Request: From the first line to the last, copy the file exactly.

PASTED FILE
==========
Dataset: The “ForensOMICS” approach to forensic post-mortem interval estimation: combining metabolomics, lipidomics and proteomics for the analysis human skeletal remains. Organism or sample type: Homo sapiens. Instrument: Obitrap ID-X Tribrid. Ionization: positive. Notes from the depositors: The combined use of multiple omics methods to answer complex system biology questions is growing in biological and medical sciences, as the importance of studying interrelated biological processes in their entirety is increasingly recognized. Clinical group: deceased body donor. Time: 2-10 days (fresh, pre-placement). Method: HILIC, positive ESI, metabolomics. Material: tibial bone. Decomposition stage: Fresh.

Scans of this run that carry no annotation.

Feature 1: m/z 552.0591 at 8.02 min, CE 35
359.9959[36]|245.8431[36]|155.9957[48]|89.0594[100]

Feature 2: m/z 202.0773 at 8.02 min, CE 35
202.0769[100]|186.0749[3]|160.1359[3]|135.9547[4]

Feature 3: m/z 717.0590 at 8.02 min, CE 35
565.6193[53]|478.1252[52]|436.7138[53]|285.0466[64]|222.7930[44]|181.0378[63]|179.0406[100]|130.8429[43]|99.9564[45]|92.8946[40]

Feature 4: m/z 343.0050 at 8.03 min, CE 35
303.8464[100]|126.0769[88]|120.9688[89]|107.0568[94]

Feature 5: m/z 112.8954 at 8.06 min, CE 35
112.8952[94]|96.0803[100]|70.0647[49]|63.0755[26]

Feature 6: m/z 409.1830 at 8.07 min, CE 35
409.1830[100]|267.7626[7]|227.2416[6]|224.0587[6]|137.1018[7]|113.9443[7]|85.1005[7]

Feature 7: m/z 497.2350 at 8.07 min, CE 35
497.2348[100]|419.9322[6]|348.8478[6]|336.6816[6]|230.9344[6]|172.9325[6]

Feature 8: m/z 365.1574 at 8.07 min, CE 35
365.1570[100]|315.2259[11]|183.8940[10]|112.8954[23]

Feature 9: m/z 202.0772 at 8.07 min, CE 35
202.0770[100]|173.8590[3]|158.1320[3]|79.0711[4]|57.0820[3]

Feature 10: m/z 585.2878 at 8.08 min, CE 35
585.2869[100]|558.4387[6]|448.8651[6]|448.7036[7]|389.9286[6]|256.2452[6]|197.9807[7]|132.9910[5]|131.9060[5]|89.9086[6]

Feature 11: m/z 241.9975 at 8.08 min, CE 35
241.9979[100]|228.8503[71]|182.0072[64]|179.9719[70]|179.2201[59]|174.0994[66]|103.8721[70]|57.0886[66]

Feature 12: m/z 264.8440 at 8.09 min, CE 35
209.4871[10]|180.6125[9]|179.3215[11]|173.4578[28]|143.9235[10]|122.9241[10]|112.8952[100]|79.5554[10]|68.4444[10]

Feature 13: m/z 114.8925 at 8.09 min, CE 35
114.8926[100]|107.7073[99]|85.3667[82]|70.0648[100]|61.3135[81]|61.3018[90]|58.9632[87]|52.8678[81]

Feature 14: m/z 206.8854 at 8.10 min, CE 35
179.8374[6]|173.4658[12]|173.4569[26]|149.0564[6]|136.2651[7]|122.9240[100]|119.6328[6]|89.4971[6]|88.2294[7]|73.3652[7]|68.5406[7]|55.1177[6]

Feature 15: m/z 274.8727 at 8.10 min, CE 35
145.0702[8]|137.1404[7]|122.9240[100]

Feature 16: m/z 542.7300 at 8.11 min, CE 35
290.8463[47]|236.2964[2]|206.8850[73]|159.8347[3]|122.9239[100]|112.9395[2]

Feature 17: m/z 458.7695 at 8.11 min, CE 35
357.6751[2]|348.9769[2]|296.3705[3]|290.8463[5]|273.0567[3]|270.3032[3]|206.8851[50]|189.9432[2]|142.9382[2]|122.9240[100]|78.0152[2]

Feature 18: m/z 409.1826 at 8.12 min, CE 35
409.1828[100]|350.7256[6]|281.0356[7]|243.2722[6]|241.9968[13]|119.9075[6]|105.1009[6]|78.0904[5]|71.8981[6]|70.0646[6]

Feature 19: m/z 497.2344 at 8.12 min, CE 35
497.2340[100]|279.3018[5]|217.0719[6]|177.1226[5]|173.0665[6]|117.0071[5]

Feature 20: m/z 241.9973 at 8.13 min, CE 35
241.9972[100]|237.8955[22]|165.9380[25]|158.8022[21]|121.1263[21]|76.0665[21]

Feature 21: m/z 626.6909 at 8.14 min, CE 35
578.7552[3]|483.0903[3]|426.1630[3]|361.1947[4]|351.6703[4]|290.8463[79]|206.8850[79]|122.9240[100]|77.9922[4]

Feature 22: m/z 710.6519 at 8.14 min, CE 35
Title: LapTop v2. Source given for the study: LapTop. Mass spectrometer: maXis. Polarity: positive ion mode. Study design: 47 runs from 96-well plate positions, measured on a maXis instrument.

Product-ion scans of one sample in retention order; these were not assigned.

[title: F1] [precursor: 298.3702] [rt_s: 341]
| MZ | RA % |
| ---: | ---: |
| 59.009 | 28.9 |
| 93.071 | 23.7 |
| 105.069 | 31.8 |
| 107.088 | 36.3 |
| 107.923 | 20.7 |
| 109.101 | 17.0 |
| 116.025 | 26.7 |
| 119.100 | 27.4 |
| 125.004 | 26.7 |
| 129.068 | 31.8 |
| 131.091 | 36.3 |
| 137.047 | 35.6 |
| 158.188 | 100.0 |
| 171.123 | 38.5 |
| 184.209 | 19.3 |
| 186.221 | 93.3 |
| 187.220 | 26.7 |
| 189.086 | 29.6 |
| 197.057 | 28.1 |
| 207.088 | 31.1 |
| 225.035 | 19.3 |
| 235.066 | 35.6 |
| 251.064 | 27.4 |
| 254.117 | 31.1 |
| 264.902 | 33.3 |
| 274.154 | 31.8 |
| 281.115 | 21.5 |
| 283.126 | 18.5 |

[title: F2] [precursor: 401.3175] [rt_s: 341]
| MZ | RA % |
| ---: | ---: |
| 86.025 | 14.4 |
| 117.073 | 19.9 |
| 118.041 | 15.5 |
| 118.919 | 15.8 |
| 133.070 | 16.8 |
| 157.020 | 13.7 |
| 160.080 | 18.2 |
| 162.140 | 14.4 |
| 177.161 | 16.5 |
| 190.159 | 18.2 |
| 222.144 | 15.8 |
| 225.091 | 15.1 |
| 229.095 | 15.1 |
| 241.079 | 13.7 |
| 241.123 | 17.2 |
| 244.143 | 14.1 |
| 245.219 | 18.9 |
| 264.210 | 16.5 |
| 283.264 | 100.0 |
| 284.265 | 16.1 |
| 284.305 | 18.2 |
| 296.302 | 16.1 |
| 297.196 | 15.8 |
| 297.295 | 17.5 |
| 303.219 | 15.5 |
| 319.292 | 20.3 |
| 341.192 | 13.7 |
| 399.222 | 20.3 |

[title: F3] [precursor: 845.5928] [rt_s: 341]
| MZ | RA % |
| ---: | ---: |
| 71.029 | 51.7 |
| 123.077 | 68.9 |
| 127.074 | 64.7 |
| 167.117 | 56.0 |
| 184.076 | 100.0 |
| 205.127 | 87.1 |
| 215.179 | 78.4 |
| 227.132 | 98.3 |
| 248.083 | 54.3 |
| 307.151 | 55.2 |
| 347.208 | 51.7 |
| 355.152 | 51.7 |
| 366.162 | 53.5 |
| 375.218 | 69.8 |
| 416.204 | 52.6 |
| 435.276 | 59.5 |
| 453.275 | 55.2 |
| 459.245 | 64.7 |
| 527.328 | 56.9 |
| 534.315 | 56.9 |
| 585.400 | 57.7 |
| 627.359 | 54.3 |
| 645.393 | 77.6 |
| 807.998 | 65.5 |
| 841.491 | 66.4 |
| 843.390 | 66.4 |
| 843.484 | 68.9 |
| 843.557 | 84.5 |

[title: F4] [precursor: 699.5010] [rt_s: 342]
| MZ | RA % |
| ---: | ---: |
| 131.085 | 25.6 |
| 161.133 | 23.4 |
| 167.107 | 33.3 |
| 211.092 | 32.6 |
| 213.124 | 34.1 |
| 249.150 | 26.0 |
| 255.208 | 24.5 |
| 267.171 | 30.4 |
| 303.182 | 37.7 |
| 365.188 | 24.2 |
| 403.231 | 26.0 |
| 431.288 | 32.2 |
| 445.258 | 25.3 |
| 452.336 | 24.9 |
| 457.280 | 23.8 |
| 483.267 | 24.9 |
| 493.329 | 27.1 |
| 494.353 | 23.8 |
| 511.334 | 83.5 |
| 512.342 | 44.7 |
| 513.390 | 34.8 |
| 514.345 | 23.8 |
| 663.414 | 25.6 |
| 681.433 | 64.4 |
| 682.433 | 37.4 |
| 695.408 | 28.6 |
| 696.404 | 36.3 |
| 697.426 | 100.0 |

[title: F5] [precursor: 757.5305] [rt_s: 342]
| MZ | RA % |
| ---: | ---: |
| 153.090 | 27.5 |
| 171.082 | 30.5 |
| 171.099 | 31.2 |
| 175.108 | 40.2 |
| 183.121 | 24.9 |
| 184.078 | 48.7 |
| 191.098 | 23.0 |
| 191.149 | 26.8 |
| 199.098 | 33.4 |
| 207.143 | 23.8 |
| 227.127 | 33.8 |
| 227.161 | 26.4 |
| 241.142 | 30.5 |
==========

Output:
Dataset: The “ForensOMICS” approach to forensic post-mortem interval estimation: combining metabolomics, lipidomics and proteomics for the analysis human skeletal remains. Organism or sample type: Homo sapiens. Instrument: Obitrap ID-X Tribrid. Ionization: positive. Notes from the depositors: The combined use of multiple omics methods to answer complex system biology questions is growing in biological and medical sciences, as the importance of studying interrelated biological processes in their entirety is increasingly recognized. Clinical group: deceased body donor. Time: 2-10 days (fresh, pre-placement). Method: HILIC, positive ESI, metabolomics. Material: tibial bone. Decomposition stage: Fresh.

Scans of this run that carry no annotation.

Feature 1: m/z 552.0591 at 8.02 min, CE 35
359.9959[36]|245.8431[36]|155.9957[48]|89.0594[100]

Feature 2: m/z 202.0773 at 8.02 min, CE 35
202.0769[100]|186.0749[3]|160.1359[3]|135.9547[4]

Feature 3: m/z 717.0590 at 8.02 min, CE 35
565.6193[53]|478.1252[52]|436.7138[53]|285.0466[64]|222.7930[44]|181.0378[63]|179.0406[100]|130.8429[43]|99.9564[45]|92.8946[40]

Feature 4: m/z 343.0050 at 8.03 min, CE 35
303.8464[100]|126.0769[88]|120.9688[89]|107.0568[94]

Feature 5: m/z 112.8954 at 8.06 min, CE 35
112.8952[94]|96.0803[100]|70.0647[49]|63.0755[26]

Feature 6: m/z 409.1830 at 8.07 min, CE 35
409.1830[100]|267.7626[7]|227.2416[6]|224.0587[6]|137.1018[7]|113.9443[7]|85.1005[7]

Feature 7: m/z 497.2350 at 8.07 min, CE 35
497.2348[100]|419.9322[6]|348.8478[6]|336.6816[6]|230.9344[6]|172.9325[6]

Feature 8: m/z 365.1574 at 8.07 min, CE 35
365.1570[100]|315.2259[11]|183.8940[10]|112.8954[23]

Feature 9: m/z 202.0772 at 8.07 min, CE 35
202.0770[100]|173.8590[3]|158.1320[3]|79.0711[4]|57.0820[3]

Feature 10: m/z 585.2878 at 8.08 min, CE 35
585.2869[100]|558.4387[6]|448.8651[6]|448.7036[7]|389.9286[6]|256.2452[6]|197.9807[7]|132.9910[5]|131.9060[5]|89.9086[6]

Feature 11: m/z 241.9975 at 8.08 min, CE 35
241.9979[100]|228.8503[71]|182.0072[64]|179.9719[70]|179.2201[59]|174.0994[66]|103.8721[70]|57.0886[66]

Feature 12: m/z 264.8440 at 8.09 min, CE 35
209.4871[10]|180.6125[9]|179.3215[11]|173.4578[28]|143.9235[10]|122.9241[10]|112.8952[100]|79.5554[10]|68.4444[10]

Feature 13: m/z 114.8925 at 8.09 min, CE 35
114.8926[100]|107.7073[99]|85.3667[82]|70.0648[100]|61.3135[81]|61.3018[90]|58.9632[87]|52.8678[81]

Feature 14: m/z 206.8854 at 8.10 min, CE 35
179.8374[6]|173.4658[12]|173.4569[26]|149.0564[6]|136.2651[7]|122.9240[100]|119.6328[6]|89.4971[6]|88.2294[7]|73.3652[7]|68.5406[7]|55.1177[6]

Feature 15: m/z 274.8727 at 8.10 min, CE 35
145.0702[8]|137.1404[7]|122.9240[100]

Feature 16: m/z 542.7300 at 8.11 min, CE 35
290.8463[47]|236.2964[2]|206.8850[73]|159.8347[3]|122.9239[100]|112.9395[2]

Feature 17: m/z 458.7695 at 8.11 min, CE 35
357.6751[2]|348.9769[2]|296.3705[3]|290.8463[5]|273.0567[3]|270.3032[3]|206.8851[50]|189.9432[2]|142.9382[2]|122.9240[100]|78.0152[2]

Feature 18: m/z 409.1826 at 8.12 min, CE 35
409.1828[100]|350.7256[6]|281.0356[7]|243.2722[6]|241.9968[13]|119.9075[6]|105.1009[6]|78.0904[5]|71.8981[6]|70.0646[6]

Feature 19: m/z 497.2344 at 8.12 min, CE 35
497.2340[100]|279.3018[5]|217.0719[6]|177.1226[5]|173.0665[6]|117.0071[5]

Feature 20: m/z 241.9973 at 8.13 min, CE 35
241.9972[100]|237.8955[22]|165.9380[25]|158.8022[21]|121.1263[21]|76.0665[21]

Feature 21: m/z 626.6909 at 8.14 min, CE 35
578.7552[3]|483.0903[3]|426.1630[3]|361.1947[4]|351.6703[4]|290.8463[79]|206.8850[79]|122.9240[100]|77.9922[4]

Feature 22: m/z 710.6519 at 8.14 min, CE 35
Title: LapTop v2. Source given for the study: LapTop. Mass spectrometer: maXis. Polarity: positive ion mode. Study design: 47 runs from 96-well plate positions, measured on a maXis instrument.

Product-ion scans of one sample in retention order; these were not assigned.

[title: F1] [precursor: 298.3702] [rt_s: 341]
| MZ | RA % |
| ---: | ---: |
| 59.009 | 28.9 |
| 93.071 | 23.7 |
| 105.069 | 31.8 |
| 107.088 | 36.3 |
| 107.923 | 20.7 |
| 109.101 | 17.0 |
| 116.025 | 26.7 |
| 119.100 | 27.4 |
| 125.004 | 26.7 |
| 129.068 | 31.8 |
| 131.091 | 36.3 |
| 137.047 | 35.6 |
| 158.188 | 100.0 |
| 171.123 | 38.5 |
| 184.209 | 19.3 |
| 186.221 | 93.3 |
| 187.220 | 26.7 |
| 189.086 | 29.6 |
| 197.057 | 28.1 |
| 207.088 | 31.1 |
| 225.035 | 19.3 |
| 235.066 | 35.6 |
| 251.064 | 27.4 |
| 254.117 | 31.1 |
| 264.902 | 33.3 |
| 274.154 | 31.8 |
| 281.115 | 21.5 |
| 283.126 | 18.5 |

[title: F2] [precursor: 401.3175] [rt_s: 341]
| MZ | RA % |
| ---: | ---: |
| 86.025 | 14.4 |
| 117.073 | 19.9 |
| 118.041 | 15.5 |
| 118.919 | 15.8 |
| 133.070 | 16.8 |
| 157.020 | 13.7 |
| 160.080 | 18.2 |
| 162.140 | 14.4 |
| 177.161 | 16.5 |
| 190.159 | 18.2 |
| 222.144 | 15.8 |
| 225.091 | 15.1 |
| 229.095 | 15.1 |
| 241.079 | 13.7 |
| 241.123 | 17.2 |
| 244.143 | 14.1 |
| 245.219 | 18.9 |
| 264.210 | 16.5 |
| 283.264 | 100.0 |
| 284.265 | 16.1 |
| 284.305 | 18.2 |
| 296.302 | 16.1 |
| 297.196 | 15.8 |
| 297.295 | 17.5 |
| 303.219 | 15.5 |
| 319.292 | 20.3 |
| 341.192 | 13.7 |
| 399.222 | 20.3 |

[title: F3] [precursor: 845.5928] [rt_s: 341]
| MZ | RA % |
| ---: | ---: |
| 71.029 | 51.7 |
| 123.077 | 68.9 |
| 127.074 | 64.7 |
| 167.117 | 56.0 |
| 184.076 | 100.0 |
| 205.127 | 87.1 |
| 215.179 | 78.4 |
| 227.132 | 98.3 |
| 248.083 | 54.3 |
| 307.151 | 55.2 |
| 347.208 | 51.7 |
| 355.152 | 51.7 |
| 366.162 | 53.5 |
| 375.218 | 69.8 |
| 416.204 | 52.6 |
| 435.276 | 59.5 |
| 453.275 | 55.2 |
| 459.245 | 64.7 |
| 527.328 | 56.9 |
| 534.315 | 56.9 |
| 585.400 | 57.7 |
| 627.359 | 54.3 |
| 645.393 | 77.6 |
| 807.998 | 65.5 |
| 841.491 | 66.4 |
| 843.390 | 66.4 |
| 843.484 | 68.9 |
| 843.557 | 84.5 |

[title: F4] [precursor: 699.5010] [rt_s: 342]
| MZ | RA % |
| ---: | ---: |
| 131.085 | 25.6 |
| 161.133 | 23.4 |
| 167.107 | 33.3 |
| 211.092 | 32.6 |
| 213.124 | 34.1 |
| 249.150 | 26.0 |
| 255.208 | 24.5 |
| 267.171 | 30.4 |
| 303.182 | 37.7 |
| 365.188 | 24.2 |
| 403.231 | 26.0 |
| 431.288 | 32.2 |
| 445.258 | 25.3 |
| 452.336 | 24.9 |
| 457.280 | 23.8 |
| 483.267 | 24.9 |
| 493.329 | 27.1 |
| 494.353 | 23.8 |
| 511.334 | 83.5 |
| 512.342 | 44.7 |
| 513.390 | 34.8 |
| 514.345 | 23.8 |
| 663.414 | 25.6 |
| 681.433 | 64.4 |
| 682.433 | 37.4 |
| 695.408 | 28.6 |
| 696.404 | 36.3 |
| 697.426 | 100.0 |

[title: F5] [precursor: 757.5305] [rt_s: 342]
| MZ | RA % |
| ---: | ---: |
| 153.090 | 27.5 |
| 171.082 | 30.5 |
| 171.099 | 31.2 |
| 175.108 | 40.2 |
| 183.121 | 24.9 |
| 184.078 | 48.7 |
| 191.098 | 23.0 |
| 191.149 | 26.8 |
| 199.098 | 33.4 |
| 207.143 | 23.8 |
| 227.127 | 33.8 |
| 227.161 | 26.4 |
| 241.142 | 30.5 |